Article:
Gabriel Mukobi

President @ Stanford AI Alignment
336 karmaJoined Feb 2022Pursuing a graduate degree (e.g. Master's)Stanford, CA, USA



President of Stanford AI Alignment; previous organizer of Stanford Effective Altruism and the Stanford Alt Protein Project. M.S. Computer Science 2023-24, B.S. Computer Science 2018-23. Most interested in AI safety and animal welfare.

How others can help me

AI alignment/safety community building, careers in AI governance, collaborating on research projects.

How I can help others

Can talk about organizing and participating in university groups, particularly Stanford AI Alignment, Stanford Effective Altruism, and the Stanford Alt Protein Project. Generally tied into the Bay-area AI alignment and EA communities. Have been upskilling and helping a few peers upskill in machine learning skills for working on empirical AI safety research.


Naming nitpick: Given the title, an expression of valuing transparency, and this being in the Bay, I originally thought this was about Zuckerberg's Meta, not Meta-EA :)

Reposting an anonymous addition from someone who works in policy:

Your list of options mostly matches how I think about this. I would add:

  • Based on several anecdotal examples, the main paths I’m aware of for becoming a trusted technical advisor are “start with a relevant job like a policy fellowship, a job doing technical research that informs policy, or a non-policy technical job, and gradually earn a reputation for being a helpful expert.” To earn that reputation, some things you can do are: become one of the people who knows most about some niche but important area (anecdotally, “just” a few years of learning can be sufficient for someone to become a top expert in areas such as compute governance or high-skill immigration policy, since these are areas where no one has decades or experience — though there are also generalists who serve as trusted technical advisors); taking opportunities that come your way to advise policymakers (such opportunities can be common once you have your first policy job, or if you can draw on a strong network while doing primarily non-policy technical work); and generally being nice and respecting confidentiality. You don’t need to be a US citizen for doing this in the US context.
  • In addition to GovAI, other orgs where people can do technical research for AI policy include:
    • RAND and Epoch AI
    • Academia (e.g. I think the AI policy paper “What does it take to catch a Chinchilla?” was written as part of the author’s PhD work)
    • AI labs

That makes sense, thanks for the explanation! Yeah still a bit confused why they chose different numbers of years for the scientist and PhD, how those particular numbers arise, and why they're so different (I'm assuming it's 1 year of scientist funding or 5 years of PhD funding).

Pretty ambitious, thanks for attempting to quantify this!

Having only quickly skimmed this and not looked into your code (so could be my fault), I find myself a bit confused about the baselines: funding a single research scientist (I'm assuming this means at a lab?) or Ph.D. student for even 5 years seems to unclearly equivalent to 87 or 8 adjusted counterfactual years of research--I'd imagine it's much less than that. Could you provide some intuition for how the baseline figures are calculated (maybe you are assuming second-order effects, like funded individuals getting interested in safety and doing more or it or mentoring others under them)?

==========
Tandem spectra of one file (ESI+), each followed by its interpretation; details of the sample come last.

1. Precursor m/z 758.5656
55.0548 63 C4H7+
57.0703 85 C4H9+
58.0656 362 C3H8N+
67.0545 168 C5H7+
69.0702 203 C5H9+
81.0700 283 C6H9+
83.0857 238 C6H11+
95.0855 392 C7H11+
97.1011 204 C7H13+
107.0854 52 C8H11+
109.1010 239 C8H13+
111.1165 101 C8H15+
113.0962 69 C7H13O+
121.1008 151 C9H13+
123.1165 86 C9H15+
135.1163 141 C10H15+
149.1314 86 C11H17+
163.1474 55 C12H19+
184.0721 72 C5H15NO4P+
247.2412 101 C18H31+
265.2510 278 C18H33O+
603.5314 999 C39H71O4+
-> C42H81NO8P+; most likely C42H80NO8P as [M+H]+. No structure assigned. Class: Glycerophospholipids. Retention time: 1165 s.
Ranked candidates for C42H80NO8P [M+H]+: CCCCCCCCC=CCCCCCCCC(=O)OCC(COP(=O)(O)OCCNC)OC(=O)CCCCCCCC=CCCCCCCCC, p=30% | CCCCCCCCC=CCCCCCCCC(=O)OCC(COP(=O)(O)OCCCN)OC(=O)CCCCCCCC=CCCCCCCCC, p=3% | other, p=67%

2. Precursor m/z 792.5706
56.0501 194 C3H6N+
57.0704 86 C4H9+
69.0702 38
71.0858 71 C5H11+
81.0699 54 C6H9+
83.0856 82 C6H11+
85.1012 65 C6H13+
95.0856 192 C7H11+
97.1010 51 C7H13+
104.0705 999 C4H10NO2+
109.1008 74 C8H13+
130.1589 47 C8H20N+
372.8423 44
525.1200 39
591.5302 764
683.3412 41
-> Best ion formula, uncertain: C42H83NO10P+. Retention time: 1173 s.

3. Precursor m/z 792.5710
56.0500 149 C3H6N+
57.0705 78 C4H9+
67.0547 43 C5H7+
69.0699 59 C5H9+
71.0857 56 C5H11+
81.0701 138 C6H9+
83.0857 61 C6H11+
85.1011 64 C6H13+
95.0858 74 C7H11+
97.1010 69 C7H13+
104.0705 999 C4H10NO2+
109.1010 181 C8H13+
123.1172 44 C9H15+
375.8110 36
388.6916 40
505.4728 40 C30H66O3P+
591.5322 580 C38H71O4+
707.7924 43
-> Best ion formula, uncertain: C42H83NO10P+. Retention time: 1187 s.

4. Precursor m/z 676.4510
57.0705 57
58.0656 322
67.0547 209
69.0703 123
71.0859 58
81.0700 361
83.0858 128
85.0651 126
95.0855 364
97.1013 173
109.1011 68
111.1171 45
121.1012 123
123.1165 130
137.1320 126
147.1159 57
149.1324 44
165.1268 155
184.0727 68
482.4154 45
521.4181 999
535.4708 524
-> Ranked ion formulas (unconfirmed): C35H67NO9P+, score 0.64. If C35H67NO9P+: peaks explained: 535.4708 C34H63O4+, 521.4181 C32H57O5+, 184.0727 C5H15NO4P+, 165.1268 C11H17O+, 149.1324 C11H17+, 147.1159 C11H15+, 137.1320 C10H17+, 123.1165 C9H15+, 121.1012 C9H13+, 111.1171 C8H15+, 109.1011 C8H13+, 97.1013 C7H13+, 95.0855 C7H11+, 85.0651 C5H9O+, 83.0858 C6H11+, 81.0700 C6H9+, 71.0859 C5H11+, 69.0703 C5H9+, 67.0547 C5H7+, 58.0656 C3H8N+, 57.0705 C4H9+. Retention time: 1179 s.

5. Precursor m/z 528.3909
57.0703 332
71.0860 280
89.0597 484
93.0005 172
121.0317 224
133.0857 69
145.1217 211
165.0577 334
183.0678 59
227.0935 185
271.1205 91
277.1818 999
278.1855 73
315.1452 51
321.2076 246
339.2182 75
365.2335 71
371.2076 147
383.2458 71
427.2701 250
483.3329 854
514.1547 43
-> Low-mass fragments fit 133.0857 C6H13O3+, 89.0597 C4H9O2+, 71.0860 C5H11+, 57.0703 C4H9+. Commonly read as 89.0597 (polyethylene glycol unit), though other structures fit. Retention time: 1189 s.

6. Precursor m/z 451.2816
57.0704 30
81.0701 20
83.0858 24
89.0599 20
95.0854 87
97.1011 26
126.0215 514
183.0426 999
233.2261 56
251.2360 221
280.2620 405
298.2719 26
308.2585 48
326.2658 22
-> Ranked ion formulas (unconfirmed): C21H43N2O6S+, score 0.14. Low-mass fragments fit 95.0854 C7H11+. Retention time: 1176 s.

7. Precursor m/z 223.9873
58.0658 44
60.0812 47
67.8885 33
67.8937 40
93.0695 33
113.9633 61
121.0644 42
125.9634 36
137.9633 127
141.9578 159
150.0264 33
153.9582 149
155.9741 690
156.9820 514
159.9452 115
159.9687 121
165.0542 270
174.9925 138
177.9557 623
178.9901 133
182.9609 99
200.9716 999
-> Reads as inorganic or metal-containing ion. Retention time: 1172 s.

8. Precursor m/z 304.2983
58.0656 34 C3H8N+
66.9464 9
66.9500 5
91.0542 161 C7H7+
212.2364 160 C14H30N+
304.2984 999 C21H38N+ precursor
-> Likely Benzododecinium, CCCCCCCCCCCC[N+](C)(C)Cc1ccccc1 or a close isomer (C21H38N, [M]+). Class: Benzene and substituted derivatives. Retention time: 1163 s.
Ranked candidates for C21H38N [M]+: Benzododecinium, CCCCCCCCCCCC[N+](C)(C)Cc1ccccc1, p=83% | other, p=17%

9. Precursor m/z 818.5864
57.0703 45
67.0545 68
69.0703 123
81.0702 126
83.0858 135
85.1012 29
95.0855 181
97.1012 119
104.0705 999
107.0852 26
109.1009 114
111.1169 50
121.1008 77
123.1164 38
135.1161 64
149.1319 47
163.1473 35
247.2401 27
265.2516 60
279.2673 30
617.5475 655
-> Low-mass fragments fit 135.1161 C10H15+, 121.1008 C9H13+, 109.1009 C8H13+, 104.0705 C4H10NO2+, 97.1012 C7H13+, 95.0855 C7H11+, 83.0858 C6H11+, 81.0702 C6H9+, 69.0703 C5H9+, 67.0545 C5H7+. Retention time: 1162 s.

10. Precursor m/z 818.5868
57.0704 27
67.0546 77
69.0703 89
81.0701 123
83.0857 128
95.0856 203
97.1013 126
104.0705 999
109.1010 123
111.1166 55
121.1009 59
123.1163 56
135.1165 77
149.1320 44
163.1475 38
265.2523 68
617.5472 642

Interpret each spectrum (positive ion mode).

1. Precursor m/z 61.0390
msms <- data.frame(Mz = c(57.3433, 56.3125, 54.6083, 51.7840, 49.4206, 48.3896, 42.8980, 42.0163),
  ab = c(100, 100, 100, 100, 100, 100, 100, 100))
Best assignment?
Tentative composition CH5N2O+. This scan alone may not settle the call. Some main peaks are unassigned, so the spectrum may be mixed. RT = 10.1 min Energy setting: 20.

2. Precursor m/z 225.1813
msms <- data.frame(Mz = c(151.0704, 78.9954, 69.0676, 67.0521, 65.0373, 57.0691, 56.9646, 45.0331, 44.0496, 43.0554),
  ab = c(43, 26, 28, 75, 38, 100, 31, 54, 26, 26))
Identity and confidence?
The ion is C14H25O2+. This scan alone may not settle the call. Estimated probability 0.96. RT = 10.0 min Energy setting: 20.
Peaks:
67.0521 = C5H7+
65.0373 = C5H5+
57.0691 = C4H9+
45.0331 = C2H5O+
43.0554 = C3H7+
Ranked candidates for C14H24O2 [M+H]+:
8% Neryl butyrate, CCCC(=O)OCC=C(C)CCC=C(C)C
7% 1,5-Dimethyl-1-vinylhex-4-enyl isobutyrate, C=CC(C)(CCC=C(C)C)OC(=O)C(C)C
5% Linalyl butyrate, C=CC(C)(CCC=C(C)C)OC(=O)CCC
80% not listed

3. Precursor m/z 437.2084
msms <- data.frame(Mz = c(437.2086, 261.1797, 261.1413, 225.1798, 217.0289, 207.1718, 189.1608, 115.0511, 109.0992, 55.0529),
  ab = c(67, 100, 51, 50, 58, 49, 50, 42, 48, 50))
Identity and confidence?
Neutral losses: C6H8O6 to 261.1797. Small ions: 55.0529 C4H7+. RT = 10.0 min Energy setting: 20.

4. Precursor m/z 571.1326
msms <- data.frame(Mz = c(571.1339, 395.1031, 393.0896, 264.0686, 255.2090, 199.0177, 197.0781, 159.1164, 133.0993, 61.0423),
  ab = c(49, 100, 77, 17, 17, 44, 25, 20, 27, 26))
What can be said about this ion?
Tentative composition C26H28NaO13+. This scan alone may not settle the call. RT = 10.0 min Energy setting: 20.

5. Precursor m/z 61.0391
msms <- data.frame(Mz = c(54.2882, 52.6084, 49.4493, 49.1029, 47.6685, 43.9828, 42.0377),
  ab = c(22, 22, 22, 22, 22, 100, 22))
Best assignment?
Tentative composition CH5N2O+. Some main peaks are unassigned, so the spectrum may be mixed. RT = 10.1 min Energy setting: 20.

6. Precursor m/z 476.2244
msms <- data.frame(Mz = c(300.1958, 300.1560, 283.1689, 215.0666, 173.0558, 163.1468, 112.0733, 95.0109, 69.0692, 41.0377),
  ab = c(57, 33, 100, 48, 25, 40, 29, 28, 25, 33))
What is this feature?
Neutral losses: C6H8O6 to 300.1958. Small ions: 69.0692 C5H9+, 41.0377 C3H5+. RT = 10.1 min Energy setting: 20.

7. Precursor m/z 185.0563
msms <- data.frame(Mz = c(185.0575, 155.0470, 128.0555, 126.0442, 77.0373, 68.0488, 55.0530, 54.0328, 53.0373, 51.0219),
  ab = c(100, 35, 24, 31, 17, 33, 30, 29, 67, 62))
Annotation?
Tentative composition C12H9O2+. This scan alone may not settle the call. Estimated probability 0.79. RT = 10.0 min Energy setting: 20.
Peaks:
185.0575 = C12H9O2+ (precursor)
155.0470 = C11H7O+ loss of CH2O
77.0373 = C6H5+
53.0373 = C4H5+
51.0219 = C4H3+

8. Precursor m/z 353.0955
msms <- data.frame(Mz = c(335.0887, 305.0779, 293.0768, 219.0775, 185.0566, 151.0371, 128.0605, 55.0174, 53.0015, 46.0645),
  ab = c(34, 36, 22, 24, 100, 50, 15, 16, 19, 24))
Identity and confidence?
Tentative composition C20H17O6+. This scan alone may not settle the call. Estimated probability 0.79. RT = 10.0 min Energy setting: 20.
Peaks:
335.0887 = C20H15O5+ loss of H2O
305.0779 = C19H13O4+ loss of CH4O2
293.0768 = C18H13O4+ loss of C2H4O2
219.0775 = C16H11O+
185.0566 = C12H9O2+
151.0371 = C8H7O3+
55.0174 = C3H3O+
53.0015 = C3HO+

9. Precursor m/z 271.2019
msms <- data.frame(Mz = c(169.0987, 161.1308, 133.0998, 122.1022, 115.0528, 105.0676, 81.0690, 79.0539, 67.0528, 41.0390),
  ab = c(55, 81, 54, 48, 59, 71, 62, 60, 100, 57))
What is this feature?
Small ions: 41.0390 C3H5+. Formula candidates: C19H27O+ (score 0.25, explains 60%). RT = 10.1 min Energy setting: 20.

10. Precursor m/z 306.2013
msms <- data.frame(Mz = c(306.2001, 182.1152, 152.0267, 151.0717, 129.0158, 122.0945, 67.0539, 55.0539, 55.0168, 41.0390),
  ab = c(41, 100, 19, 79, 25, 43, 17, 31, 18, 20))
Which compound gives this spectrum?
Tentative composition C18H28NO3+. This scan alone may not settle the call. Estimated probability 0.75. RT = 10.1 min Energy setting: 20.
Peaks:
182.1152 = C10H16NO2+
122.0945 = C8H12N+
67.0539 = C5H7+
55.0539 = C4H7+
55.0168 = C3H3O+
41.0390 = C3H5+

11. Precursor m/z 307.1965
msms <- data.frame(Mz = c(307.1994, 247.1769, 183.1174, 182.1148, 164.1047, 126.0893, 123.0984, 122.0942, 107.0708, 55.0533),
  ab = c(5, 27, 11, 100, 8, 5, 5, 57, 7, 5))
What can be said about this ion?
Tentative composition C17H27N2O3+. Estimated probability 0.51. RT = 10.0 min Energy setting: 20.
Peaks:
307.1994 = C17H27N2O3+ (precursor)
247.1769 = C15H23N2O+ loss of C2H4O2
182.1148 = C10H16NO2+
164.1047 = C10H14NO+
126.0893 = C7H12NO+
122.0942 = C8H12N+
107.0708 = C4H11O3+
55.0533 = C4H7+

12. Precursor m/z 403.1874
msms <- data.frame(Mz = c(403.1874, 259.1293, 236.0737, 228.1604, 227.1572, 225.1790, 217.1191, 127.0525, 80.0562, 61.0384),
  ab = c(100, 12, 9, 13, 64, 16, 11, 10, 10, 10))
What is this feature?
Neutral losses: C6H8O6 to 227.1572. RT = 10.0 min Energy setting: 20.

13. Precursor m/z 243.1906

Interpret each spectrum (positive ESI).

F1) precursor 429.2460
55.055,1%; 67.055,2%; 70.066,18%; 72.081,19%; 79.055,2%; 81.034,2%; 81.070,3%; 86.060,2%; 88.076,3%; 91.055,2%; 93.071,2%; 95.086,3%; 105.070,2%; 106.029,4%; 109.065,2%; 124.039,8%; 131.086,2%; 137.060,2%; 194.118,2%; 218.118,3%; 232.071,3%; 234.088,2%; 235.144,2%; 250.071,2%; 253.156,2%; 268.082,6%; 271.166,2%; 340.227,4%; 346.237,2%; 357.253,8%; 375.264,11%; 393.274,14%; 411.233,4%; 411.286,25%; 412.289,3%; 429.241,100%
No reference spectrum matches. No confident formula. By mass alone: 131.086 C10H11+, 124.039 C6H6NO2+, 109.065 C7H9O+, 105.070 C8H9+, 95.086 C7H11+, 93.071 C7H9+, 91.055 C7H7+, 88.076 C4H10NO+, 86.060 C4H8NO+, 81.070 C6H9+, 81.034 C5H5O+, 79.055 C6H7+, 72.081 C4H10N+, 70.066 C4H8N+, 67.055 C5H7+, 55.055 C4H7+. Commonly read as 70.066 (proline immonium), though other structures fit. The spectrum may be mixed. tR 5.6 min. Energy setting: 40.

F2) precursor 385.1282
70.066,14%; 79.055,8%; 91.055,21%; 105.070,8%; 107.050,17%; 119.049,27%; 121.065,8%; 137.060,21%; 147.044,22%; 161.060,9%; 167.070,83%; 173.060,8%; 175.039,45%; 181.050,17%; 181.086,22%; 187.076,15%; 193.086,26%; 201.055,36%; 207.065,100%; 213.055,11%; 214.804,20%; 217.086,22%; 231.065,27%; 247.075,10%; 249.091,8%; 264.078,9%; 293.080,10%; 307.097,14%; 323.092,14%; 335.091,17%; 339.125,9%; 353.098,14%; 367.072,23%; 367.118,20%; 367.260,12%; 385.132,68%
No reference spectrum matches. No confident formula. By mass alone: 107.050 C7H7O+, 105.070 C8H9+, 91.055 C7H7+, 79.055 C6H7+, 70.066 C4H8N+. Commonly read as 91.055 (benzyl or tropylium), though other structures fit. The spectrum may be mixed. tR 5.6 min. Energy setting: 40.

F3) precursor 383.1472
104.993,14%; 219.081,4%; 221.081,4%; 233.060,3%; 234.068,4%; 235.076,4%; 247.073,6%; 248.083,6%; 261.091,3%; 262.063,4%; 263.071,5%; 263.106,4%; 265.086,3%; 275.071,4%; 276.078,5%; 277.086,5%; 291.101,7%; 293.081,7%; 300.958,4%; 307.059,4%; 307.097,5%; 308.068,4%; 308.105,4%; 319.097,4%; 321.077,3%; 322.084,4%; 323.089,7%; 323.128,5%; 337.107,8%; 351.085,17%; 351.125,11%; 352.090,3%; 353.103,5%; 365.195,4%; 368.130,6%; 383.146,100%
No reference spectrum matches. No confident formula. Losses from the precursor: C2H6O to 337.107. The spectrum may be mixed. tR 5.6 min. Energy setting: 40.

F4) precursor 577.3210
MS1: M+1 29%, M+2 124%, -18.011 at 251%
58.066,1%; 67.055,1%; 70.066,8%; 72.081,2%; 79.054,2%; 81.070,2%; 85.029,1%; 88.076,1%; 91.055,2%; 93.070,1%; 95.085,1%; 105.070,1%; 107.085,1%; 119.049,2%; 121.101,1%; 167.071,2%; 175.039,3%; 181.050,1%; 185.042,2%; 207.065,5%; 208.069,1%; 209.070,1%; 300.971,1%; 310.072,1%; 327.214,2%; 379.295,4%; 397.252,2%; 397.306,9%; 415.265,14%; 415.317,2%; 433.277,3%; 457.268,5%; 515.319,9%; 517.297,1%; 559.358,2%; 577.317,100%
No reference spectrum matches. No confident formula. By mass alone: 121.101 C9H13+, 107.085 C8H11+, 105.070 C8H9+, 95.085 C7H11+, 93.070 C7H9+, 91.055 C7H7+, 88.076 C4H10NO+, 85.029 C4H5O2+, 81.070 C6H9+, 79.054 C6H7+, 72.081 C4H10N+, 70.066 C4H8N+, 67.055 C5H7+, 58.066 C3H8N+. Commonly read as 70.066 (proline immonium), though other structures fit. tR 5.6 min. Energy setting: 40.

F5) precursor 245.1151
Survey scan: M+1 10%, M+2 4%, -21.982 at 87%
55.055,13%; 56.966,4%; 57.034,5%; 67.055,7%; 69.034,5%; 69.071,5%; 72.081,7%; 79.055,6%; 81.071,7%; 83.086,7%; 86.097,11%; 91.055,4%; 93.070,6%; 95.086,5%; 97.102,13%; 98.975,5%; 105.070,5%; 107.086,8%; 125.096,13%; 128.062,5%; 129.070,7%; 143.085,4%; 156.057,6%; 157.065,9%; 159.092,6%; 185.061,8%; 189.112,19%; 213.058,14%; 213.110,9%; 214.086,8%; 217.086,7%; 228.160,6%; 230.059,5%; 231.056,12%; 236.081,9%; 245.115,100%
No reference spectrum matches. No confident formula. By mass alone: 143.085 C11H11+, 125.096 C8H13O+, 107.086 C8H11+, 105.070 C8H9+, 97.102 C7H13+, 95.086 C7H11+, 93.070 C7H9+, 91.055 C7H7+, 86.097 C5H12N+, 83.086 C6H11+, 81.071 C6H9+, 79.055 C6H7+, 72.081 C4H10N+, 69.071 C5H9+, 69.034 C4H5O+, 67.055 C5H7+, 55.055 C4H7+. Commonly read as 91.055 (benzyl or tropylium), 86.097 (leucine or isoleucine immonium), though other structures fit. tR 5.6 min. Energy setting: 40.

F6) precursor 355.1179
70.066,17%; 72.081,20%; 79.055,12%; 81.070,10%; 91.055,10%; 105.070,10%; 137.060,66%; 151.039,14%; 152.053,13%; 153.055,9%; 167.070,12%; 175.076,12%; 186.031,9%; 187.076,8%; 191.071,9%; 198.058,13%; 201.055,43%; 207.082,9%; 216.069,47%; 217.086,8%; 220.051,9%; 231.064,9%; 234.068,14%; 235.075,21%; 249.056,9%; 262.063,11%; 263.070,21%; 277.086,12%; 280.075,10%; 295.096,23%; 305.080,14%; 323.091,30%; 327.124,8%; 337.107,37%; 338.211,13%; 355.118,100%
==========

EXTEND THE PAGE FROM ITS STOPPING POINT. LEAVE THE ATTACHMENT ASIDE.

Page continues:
climate since this is the one major risk where we are doing a good job

Perhaps (at least in the United States) we haven't been doing a very good job on the communication front for climate change, as there are many social circles where climate change denial has been normalized and the issue has become very politically polarized with many politicians turning climate change from an empirical scientific problem into a political "us vs them" problem.

around the start of this year, the SERI SRF (not MATS) leadership was thinking seriously about launching a MATS-styled program for strategy/governance

I'm on the SERI (not MATS) organizing team. One person from SERI (henceforce meaning not MATS as they've rather split) was thinking about this in collaboration with some of the MATS leadership. The idea is currently not alive, but afaict didn't strongly die (i.e. I don't think people decided not to do it and cancelled things but rather failed to make it happen due to other priorities).

I think something like this is good to make happen though, and if others want to help make it happen, let me know and I'll loop you in with the people who were discussing it.

Interesting results!

Does "TE" in the graphs mean "Time 1: Why Uncontrollable AI Looks More Likely Than Ever | Time" and "Time 2" mean "Time 2: The Only Way to Deal With the Threat From AI? Shut It Down | Time"? I was a bit confused.

Excited for this!

Nit: your logo seems to show the shrimp a bit curled up, which iirc is a sign that they're dead and not a happy freely living shrimp (though it's good thay they're blue and not red).

Some discussion of this consideration in this thread:

Gotcha, I think I still disagree with you for most decision-relevant time periods (e.g. I think they're likely better than chance on estimating AGI within 10 years vs 20 years)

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